I put the template on top of the pallet boards where I wanted it, centered it and then marked around it.
For the bottom of the mirror I knew the sides were going to be straight and so I didn't need the template down there. I just made sure to mark my bottom boards for the right length. When they were all marked I cut them out and marked them in the right order and which side of the frame they were going to be on for easy assembly. Here they are laid out on the back board.
Next step was sanding. These boards were dirty, had nail holes in them from the pallet, some markings and splinters. I knew I wanted a kind of rough style to the wood so I didn't sand very much, only enough to take off some of the worst stuff. And I left all the nail holes and other dings the way they were, figured they would add to the vintage vibe.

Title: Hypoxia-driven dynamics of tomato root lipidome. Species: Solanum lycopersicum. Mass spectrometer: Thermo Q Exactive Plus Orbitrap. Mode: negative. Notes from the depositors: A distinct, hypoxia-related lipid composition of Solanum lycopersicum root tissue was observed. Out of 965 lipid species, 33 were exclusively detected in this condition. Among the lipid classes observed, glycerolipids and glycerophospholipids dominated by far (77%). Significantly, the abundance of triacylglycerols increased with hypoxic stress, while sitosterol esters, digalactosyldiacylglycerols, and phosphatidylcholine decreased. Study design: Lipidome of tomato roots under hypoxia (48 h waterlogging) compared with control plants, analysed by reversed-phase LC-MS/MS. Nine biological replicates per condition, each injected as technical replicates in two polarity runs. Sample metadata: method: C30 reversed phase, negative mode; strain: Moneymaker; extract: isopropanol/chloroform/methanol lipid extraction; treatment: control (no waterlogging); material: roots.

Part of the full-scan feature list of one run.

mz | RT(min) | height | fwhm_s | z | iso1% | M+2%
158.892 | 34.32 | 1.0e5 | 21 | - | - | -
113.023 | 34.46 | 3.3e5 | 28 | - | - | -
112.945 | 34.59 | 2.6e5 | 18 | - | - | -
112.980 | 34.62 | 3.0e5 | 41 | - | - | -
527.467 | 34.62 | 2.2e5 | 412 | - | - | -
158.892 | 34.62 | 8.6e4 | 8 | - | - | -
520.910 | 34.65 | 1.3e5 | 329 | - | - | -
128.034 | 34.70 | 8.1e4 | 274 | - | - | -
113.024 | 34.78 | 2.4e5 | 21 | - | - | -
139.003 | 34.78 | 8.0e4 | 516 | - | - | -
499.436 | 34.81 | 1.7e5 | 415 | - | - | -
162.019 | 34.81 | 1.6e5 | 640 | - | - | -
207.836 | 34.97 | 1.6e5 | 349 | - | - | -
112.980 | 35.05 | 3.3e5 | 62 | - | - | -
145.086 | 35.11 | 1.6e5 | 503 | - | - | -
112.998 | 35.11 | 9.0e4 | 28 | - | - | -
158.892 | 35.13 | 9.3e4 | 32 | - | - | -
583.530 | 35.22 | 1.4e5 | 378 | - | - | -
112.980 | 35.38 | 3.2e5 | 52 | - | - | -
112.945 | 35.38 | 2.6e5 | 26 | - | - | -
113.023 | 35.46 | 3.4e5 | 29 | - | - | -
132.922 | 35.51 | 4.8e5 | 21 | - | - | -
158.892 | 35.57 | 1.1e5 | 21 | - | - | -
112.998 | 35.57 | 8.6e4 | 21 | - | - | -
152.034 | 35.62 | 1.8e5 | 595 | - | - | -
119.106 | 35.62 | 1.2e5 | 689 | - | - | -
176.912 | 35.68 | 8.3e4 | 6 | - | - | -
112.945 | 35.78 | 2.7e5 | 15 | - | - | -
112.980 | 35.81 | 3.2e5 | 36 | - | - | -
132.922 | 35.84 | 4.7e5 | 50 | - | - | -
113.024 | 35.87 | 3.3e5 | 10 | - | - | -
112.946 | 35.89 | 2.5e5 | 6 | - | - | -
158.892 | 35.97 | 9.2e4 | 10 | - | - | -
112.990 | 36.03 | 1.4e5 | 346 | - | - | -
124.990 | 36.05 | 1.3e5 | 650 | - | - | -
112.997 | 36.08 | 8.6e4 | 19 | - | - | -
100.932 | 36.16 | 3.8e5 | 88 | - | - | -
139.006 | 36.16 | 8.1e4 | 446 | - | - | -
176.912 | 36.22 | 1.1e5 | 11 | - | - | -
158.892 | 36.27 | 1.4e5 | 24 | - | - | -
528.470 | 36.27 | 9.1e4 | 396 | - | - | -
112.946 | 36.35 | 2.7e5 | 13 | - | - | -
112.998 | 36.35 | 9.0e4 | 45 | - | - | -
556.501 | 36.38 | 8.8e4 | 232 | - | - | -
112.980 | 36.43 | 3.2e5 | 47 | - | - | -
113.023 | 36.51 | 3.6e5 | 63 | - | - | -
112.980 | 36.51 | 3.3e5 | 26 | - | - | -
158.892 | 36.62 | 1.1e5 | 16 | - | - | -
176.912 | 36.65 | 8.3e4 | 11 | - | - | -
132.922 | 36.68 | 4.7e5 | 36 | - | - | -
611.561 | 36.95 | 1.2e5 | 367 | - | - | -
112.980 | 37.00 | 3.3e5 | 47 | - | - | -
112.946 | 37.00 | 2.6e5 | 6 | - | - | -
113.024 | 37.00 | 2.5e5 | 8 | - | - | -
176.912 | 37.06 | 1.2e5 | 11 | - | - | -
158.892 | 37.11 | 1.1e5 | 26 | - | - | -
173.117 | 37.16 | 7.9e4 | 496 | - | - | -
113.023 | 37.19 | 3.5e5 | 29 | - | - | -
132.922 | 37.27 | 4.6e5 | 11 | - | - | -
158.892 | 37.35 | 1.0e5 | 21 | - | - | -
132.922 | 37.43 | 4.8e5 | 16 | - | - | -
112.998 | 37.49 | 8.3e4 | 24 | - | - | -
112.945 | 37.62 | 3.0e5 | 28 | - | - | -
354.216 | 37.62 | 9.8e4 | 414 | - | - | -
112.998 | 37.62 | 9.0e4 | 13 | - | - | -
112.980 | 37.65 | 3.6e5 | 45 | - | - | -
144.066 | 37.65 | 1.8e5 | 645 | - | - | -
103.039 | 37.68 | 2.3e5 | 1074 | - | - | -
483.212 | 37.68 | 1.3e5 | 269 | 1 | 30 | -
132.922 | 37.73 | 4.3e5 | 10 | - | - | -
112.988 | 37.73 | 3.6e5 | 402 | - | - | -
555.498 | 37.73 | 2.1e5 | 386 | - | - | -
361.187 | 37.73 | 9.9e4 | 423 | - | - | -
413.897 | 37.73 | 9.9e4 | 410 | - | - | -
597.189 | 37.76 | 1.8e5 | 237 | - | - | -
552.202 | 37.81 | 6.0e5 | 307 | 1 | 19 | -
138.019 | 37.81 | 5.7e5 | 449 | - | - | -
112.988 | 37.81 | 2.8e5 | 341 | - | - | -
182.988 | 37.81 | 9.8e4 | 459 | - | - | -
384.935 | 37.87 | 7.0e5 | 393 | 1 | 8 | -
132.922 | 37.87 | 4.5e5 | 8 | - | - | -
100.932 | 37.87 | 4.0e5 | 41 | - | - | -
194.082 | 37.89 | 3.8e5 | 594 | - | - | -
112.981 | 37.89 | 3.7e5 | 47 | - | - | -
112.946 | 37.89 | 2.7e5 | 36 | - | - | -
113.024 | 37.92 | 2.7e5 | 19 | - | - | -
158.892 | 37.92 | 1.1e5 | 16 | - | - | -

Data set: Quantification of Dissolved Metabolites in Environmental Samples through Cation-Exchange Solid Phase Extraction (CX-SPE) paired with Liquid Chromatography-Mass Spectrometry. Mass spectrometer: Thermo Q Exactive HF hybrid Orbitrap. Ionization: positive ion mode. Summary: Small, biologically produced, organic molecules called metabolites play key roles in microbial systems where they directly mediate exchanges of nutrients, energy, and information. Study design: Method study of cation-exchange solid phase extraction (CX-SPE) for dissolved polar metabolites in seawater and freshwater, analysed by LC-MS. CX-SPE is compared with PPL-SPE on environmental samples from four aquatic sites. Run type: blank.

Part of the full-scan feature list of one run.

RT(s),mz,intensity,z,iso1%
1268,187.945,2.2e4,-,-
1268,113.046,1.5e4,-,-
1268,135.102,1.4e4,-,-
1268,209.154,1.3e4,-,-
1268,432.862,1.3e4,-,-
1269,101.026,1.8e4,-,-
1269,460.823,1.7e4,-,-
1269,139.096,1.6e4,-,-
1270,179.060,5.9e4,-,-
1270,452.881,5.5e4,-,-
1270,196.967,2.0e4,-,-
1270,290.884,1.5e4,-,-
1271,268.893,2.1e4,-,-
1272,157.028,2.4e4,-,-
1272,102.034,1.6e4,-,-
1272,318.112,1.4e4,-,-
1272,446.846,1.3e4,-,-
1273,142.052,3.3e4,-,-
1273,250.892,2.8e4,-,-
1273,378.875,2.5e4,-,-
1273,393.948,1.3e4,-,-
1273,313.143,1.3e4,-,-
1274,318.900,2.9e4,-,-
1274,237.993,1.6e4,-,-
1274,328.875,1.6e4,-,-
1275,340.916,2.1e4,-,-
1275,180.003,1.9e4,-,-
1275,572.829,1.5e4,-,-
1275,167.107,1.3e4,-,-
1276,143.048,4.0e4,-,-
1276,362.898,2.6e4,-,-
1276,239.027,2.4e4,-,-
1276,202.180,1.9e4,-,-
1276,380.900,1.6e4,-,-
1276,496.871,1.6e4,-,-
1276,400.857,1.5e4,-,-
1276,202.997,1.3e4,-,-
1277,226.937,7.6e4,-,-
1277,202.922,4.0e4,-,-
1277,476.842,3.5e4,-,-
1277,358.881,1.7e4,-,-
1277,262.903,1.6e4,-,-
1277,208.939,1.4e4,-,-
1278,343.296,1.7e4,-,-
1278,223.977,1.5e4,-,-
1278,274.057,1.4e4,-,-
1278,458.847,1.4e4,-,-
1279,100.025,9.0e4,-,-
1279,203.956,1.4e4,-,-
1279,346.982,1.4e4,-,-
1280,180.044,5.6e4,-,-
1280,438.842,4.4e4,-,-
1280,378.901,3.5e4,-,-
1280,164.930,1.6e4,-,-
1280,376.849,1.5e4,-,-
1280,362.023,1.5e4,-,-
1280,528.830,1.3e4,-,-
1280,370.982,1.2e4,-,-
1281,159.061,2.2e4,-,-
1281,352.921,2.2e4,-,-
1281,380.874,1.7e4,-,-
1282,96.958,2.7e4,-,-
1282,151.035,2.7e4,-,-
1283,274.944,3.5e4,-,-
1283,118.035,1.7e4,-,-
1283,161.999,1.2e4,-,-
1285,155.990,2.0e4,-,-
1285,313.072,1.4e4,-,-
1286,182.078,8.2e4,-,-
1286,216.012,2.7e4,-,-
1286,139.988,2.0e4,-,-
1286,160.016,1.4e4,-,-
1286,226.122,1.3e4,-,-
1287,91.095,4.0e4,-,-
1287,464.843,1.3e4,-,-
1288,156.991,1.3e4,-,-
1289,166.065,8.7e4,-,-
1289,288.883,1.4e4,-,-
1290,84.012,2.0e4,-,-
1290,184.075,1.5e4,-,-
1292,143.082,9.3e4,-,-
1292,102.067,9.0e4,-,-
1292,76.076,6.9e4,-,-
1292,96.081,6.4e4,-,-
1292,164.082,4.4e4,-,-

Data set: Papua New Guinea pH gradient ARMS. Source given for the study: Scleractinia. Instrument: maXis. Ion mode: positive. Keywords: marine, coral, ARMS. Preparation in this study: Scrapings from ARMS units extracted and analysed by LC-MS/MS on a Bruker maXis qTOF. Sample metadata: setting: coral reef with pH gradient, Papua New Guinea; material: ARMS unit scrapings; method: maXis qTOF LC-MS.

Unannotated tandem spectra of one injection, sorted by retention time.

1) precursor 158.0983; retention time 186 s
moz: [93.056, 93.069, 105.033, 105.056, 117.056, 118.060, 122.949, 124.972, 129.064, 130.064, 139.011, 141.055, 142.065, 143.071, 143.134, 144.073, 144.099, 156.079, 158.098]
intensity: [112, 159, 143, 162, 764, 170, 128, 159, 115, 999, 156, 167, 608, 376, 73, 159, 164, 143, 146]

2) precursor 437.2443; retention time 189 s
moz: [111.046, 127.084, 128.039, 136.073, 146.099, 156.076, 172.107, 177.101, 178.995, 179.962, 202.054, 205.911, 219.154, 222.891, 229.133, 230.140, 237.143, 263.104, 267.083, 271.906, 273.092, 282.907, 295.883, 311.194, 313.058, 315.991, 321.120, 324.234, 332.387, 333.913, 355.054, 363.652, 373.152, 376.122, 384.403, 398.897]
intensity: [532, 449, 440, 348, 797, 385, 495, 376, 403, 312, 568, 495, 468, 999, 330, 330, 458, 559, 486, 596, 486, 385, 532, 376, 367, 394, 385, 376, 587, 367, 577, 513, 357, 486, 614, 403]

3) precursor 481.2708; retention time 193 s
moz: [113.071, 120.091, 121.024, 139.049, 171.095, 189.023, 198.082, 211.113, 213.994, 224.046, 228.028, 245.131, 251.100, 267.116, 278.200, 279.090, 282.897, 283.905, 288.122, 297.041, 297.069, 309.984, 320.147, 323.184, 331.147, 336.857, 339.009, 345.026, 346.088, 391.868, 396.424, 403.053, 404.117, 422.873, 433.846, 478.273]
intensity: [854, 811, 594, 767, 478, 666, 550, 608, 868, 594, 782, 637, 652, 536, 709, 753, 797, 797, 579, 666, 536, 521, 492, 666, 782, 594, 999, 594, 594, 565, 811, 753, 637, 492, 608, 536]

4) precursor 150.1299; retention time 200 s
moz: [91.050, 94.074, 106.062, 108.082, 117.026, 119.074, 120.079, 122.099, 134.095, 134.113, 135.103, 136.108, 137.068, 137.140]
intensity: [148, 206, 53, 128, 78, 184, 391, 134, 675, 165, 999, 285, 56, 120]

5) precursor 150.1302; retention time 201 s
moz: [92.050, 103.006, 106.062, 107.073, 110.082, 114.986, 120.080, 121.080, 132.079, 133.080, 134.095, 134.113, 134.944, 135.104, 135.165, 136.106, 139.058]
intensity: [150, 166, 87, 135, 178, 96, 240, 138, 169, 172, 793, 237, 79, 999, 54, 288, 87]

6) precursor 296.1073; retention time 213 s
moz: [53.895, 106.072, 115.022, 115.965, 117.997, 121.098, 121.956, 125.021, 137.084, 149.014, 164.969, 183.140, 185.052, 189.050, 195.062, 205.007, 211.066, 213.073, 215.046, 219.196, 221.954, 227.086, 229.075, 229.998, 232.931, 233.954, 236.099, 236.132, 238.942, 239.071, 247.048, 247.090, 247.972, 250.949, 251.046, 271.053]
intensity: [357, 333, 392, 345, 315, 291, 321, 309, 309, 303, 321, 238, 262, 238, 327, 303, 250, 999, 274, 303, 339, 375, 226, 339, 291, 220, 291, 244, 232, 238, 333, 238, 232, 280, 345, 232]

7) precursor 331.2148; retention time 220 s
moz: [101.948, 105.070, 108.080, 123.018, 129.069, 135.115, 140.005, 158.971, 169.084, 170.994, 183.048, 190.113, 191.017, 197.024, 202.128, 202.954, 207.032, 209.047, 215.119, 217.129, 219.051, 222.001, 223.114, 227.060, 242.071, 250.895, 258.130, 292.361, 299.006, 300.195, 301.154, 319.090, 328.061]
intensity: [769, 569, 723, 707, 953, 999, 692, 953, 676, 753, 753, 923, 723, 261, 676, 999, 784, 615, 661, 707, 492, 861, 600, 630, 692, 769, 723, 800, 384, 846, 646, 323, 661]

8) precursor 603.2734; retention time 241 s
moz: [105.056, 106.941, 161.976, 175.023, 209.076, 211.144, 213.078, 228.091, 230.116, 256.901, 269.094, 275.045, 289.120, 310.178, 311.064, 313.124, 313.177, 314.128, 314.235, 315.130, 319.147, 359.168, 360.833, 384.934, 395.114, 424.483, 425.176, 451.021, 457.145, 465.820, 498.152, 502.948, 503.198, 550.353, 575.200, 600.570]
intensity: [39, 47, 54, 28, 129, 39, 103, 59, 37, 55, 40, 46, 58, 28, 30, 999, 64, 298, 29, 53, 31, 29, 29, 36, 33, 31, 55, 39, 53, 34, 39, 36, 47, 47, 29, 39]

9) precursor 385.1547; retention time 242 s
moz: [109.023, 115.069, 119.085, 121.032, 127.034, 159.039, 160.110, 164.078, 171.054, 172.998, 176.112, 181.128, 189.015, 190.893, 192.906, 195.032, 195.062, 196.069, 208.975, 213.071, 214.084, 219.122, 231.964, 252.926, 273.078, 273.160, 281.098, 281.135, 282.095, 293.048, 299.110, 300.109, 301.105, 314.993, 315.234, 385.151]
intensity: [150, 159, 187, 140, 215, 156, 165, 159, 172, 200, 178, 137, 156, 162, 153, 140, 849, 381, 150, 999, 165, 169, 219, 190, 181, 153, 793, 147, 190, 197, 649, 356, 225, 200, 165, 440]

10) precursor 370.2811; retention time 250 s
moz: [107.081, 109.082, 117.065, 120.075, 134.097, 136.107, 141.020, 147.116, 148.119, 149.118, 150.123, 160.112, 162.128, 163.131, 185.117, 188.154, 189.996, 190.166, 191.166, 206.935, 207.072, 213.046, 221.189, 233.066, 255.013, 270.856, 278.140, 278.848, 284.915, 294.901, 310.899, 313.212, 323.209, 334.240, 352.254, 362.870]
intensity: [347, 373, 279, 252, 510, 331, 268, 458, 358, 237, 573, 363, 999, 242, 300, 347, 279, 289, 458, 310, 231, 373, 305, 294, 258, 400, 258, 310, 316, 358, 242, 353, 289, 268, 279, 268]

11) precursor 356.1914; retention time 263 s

Now for the assembly. I put the backing board down on my "work bench", then the mirror and lastly all the boards in their correct place. Each little board was going to get two screws in them to hold both the board and the mirror in place, I didn't use any adhesive for the mirror. Since my allowance all around the mirror was 2 inches I marked 1 1/4 inch in from the edges where all my screws were going to go. Oh, I almost forgot. Since the mirror was about 1/4 inch thick I also got narrow strips of scrap material about the same thickness which I placed all around the mirror even with the edges so the pallet boards would be able to lay flat against the mirror when fastened, otherwise they would have been awkwardly pointing upwards at a tilt which would not have worked.